If we are truly grassroots professionals, we should embrace “bottom up” communications. Many times our messages only asking them to do something for us, or tell them what they should not be doing, saying, thinking, etc. It is important to be a carrier of good news. It affects how we are seen in the organization and how much time our advocates will give us in the future.
People attribute negative personal characteristics to those who bring us bad news, regardless of whether they were involved in creating that bad news (Manis, Cornell and Moore, 1974). We generally don’t trust those we don’t like.
What is your positive to negative communications ratio? Ask your advocates what you can do to help them become more active. Ask for their opinions on your program and recruitment strategies. Ask them if your communications are persuasive. This practice is a habit of the groups who most recently appeared on Fortune magazine’s “Power 25” list (Showalter, 2002). They routinely and assiduously seek volunteer feedback.
Lack of Expressed Gratitude
We must never, ever forget that our advocates and PAC members volunteer for duty. Leading a grassroots or PAC program is not a traditional employee-supervisor relationship. Therefore, we must take time to thank them for their efforts, time, accomplishments and progress.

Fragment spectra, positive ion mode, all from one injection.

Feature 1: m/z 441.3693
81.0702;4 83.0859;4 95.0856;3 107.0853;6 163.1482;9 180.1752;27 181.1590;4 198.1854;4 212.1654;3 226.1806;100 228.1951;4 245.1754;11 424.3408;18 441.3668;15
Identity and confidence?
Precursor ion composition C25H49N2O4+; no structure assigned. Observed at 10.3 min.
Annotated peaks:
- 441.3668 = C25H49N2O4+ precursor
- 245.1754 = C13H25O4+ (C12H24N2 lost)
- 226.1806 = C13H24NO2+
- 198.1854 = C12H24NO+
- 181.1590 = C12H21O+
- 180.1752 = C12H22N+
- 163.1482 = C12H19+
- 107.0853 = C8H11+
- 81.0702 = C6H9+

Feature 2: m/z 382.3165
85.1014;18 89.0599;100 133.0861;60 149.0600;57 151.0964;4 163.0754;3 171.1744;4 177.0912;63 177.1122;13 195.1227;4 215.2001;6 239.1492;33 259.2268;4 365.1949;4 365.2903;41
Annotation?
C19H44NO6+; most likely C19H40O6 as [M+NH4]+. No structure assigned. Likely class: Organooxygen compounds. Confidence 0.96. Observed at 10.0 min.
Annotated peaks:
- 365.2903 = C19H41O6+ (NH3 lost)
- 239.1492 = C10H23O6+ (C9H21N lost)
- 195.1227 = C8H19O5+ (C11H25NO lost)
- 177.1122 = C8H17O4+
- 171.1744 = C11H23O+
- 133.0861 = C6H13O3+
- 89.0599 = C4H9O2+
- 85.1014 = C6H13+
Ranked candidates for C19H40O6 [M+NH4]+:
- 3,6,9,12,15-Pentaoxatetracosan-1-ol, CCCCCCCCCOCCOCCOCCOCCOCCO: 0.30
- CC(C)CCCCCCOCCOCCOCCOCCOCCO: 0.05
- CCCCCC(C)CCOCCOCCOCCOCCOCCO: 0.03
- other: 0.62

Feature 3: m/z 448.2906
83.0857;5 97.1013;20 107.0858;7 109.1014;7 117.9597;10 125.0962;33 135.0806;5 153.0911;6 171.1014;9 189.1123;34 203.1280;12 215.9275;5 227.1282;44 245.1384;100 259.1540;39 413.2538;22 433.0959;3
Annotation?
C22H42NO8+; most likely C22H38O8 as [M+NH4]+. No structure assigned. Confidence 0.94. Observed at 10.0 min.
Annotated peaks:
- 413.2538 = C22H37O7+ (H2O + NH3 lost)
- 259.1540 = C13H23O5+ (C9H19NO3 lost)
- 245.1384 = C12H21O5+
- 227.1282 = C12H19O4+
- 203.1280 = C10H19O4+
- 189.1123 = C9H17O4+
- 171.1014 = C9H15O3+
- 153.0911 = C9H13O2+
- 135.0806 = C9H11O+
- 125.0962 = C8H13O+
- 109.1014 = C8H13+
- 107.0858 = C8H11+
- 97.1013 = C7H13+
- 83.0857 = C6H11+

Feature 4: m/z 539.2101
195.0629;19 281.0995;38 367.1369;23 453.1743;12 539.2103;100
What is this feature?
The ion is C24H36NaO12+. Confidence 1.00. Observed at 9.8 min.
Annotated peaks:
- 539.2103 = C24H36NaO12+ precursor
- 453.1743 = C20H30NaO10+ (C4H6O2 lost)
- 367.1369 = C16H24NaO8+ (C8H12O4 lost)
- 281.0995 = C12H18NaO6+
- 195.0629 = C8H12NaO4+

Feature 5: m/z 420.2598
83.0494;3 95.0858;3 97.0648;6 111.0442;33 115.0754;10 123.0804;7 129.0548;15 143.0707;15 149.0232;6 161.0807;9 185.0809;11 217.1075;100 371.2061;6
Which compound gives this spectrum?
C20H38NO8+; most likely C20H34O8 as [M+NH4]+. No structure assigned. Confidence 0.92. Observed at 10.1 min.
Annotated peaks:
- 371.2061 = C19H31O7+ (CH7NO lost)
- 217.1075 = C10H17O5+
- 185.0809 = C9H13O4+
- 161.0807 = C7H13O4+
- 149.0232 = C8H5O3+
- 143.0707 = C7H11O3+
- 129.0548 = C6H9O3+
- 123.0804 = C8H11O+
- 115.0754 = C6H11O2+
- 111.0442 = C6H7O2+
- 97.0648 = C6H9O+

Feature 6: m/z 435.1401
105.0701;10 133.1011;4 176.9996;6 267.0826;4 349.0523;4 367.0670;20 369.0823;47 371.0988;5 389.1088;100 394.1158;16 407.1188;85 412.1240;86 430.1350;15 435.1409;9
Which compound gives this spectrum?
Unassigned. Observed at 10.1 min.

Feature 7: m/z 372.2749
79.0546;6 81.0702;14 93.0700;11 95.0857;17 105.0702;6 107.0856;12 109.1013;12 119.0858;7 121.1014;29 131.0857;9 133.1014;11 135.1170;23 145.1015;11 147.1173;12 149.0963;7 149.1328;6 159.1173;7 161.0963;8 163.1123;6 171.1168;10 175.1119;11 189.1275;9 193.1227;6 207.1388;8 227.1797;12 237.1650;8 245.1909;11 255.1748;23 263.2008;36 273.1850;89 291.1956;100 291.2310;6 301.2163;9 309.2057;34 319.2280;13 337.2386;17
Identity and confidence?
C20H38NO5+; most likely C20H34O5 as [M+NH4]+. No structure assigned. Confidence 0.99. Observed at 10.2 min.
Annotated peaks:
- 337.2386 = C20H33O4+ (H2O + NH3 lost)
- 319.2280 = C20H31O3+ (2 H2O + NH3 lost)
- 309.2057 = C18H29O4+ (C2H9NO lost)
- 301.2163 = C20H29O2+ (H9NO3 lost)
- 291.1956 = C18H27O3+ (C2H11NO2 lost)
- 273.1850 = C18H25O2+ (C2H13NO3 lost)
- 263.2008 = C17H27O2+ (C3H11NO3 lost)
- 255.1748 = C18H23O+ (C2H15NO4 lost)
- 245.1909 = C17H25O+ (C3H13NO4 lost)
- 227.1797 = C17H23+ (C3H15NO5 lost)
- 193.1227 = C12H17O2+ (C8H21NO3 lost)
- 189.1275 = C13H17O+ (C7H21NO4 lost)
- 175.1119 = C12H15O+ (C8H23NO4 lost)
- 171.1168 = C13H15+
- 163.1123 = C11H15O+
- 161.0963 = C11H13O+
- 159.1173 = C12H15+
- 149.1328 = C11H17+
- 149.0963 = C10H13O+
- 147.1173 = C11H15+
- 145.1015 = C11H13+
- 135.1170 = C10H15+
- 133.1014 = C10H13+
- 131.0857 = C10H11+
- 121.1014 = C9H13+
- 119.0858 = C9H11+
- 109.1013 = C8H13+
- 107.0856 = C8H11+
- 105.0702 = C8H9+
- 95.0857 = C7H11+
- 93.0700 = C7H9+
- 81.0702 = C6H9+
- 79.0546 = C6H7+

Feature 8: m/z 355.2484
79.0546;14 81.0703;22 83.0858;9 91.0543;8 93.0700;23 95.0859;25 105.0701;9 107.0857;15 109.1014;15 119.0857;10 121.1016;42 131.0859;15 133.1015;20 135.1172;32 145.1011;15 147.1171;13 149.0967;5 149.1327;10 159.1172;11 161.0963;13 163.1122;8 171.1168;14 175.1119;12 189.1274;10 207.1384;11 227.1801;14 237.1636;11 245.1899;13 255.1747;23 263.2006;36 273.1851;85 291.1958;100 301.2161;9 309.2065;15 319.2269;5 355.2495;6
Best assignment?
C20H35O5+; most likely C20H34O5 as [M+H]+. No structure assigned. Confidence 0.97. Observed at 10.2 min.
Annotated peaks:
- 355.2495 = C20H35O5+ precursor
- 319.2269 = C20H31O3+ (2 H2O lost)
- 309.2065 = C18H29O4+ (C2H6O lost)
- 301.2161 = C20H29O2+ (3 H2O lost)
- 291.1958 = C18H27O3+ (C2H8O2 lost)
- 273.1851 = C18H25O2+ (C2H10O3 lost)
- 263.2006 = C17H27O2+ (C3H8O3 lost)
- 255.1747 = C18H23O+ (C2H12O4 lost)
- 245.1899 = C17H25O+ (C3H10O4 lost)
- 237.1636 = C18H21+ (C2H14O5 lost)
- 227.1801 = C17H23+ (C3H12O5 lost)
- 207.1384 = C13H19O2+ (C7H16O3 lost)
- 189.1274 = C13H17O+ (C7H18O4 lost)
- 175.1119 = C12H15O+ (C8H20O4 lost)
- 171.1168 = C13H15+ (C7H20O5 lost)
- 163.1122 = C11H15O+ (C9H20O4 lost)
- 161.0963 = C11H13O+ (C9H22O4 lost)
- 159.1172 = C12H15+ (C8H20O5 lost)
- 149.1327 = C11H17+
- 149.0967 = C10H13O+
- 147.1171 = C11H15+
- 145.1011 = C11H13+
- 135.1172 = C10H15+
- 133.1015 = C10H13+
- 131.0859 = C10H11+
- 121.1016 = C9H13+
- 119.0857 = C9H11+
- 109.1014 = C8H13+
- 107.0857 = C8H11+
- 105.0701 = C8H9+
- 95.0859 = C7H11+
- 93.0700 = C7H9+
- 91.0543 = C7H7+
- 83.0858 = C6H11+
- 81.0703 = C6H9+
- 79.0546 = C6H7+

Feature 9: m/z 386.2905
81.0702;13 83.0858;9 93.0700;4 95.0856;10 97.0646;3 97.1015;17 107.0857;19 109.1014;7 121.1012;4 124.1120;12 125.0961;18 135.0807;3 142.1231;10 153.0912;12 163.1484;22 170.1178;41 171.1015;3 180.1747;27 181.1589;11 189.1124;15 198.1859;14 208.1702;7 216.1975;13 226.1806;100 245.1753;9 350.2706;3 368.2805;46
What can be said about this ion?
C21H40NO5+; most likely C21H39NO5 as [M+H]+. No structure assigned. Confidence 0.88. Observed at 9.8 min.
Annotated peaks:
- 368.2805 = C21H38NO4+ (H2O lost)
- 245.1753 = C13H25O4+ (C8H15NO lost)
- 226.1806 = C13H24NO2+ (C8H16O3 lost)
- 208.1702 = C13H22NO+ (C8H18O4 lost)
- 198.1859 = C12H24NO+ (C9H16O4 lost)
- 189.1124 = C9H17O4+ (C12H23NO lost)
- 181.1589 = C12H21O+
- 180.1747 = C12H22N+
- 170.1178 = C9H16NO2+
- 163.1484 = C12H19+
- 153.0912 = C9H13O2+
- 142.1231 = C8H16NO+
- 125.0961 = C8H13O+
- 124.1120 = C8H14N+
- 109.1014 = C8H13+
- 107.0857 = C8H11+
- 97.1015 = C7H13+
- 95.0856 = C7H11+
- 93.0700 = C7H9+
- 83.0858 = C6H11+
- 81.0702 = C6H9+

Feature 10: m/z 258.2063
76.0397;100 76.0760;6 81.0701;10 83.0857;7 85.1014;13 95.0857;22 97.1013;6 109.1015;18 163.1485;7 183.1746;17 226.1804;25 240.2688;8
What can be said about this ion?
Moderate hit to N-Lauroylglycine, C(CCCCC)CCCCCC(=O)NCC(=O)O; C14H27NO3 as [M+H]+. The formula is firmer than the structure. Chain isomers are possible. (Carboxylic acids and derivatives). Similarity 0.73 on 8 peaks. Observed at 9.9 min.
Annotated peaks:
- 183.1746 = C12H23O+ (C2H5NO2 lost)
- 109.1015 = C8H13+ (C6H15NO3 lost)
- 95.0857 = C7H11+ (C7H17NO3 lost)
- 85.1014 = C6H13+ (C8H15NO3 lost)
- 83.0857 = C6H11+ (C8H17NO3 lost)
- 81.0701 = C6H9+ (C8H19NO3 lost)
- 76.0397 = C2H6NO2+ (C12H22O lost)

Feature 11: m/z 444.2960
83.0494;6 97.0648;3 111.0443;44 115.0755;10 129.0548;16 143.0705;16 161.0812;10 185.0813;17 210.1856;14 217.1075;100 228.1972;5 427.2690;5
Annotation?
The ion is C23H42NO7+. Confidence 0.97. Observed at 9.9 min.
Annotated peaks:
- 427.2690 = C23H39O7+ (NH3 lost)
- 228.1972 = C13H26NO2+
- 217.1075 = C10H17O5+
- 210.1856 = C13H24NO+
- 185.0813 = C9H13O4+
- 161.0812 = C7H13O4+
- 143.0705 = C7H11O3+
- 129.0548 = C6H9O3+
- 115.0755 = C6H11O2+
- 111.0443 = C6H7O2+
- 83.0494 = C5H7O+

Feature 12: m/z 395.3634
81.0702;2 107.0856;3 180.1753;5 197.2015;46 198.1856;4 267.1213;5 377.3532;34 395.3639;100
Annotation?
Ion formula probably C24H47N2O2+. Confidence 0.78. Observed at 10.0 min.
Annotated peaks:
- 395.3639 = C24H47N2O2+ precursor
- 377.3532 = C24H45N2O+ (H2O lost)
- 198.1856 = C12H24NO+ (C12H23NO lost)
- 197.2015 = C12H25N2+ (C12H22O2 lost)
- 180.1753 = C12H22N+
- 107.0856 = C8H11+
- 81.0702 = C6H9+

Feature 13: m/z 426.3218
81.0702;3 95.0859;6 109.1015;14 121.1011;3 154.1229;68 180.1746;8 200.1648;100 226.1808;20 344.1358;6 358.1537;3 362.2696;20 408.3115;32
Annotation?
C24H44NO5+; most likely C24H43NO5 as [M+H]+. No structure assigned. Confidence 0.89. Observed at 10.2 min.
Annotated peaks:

Inappropriate Reward Systems
I do not believe that rewards motivate behavior; they do, however, set the standard for stellar grassroots and PAC involvement, and help ingrain PAC and grassroots into the organizational culture. There is a plethora of research to support this assertion.
I have seen reward programs that are little more than rewards for “the nicest, most reliable, polite person of the year,” rather than rewards that recognize true grassroots and PAC avatar behavior.
How can this happen? Because incredibly, organizations supplant another organization’s reward system into their own program. It is important to determine what your desired grassroots outcomes are, and then work backward to reward the behaviors associated with those goals. When we reward those who are less than deserving because of misplaced organizational guilt, volunteer tenure, etc., we cheapen the efforts of those who persevere toward our goals. Remember that you can establish unique awards for a variety of achievements.
Ask Yourself . . .
• Are your messages about the value of grassroots and PAC involvement consistent with your behavior?
• Do you say you value your volunteers, yet “use them” to achieve goals?
• What is your positive to negative communication ratio with your volunteers?
• Do you express gratitude freely and frequently?
• Do you have a reward system in place that truly recognizes your avatars?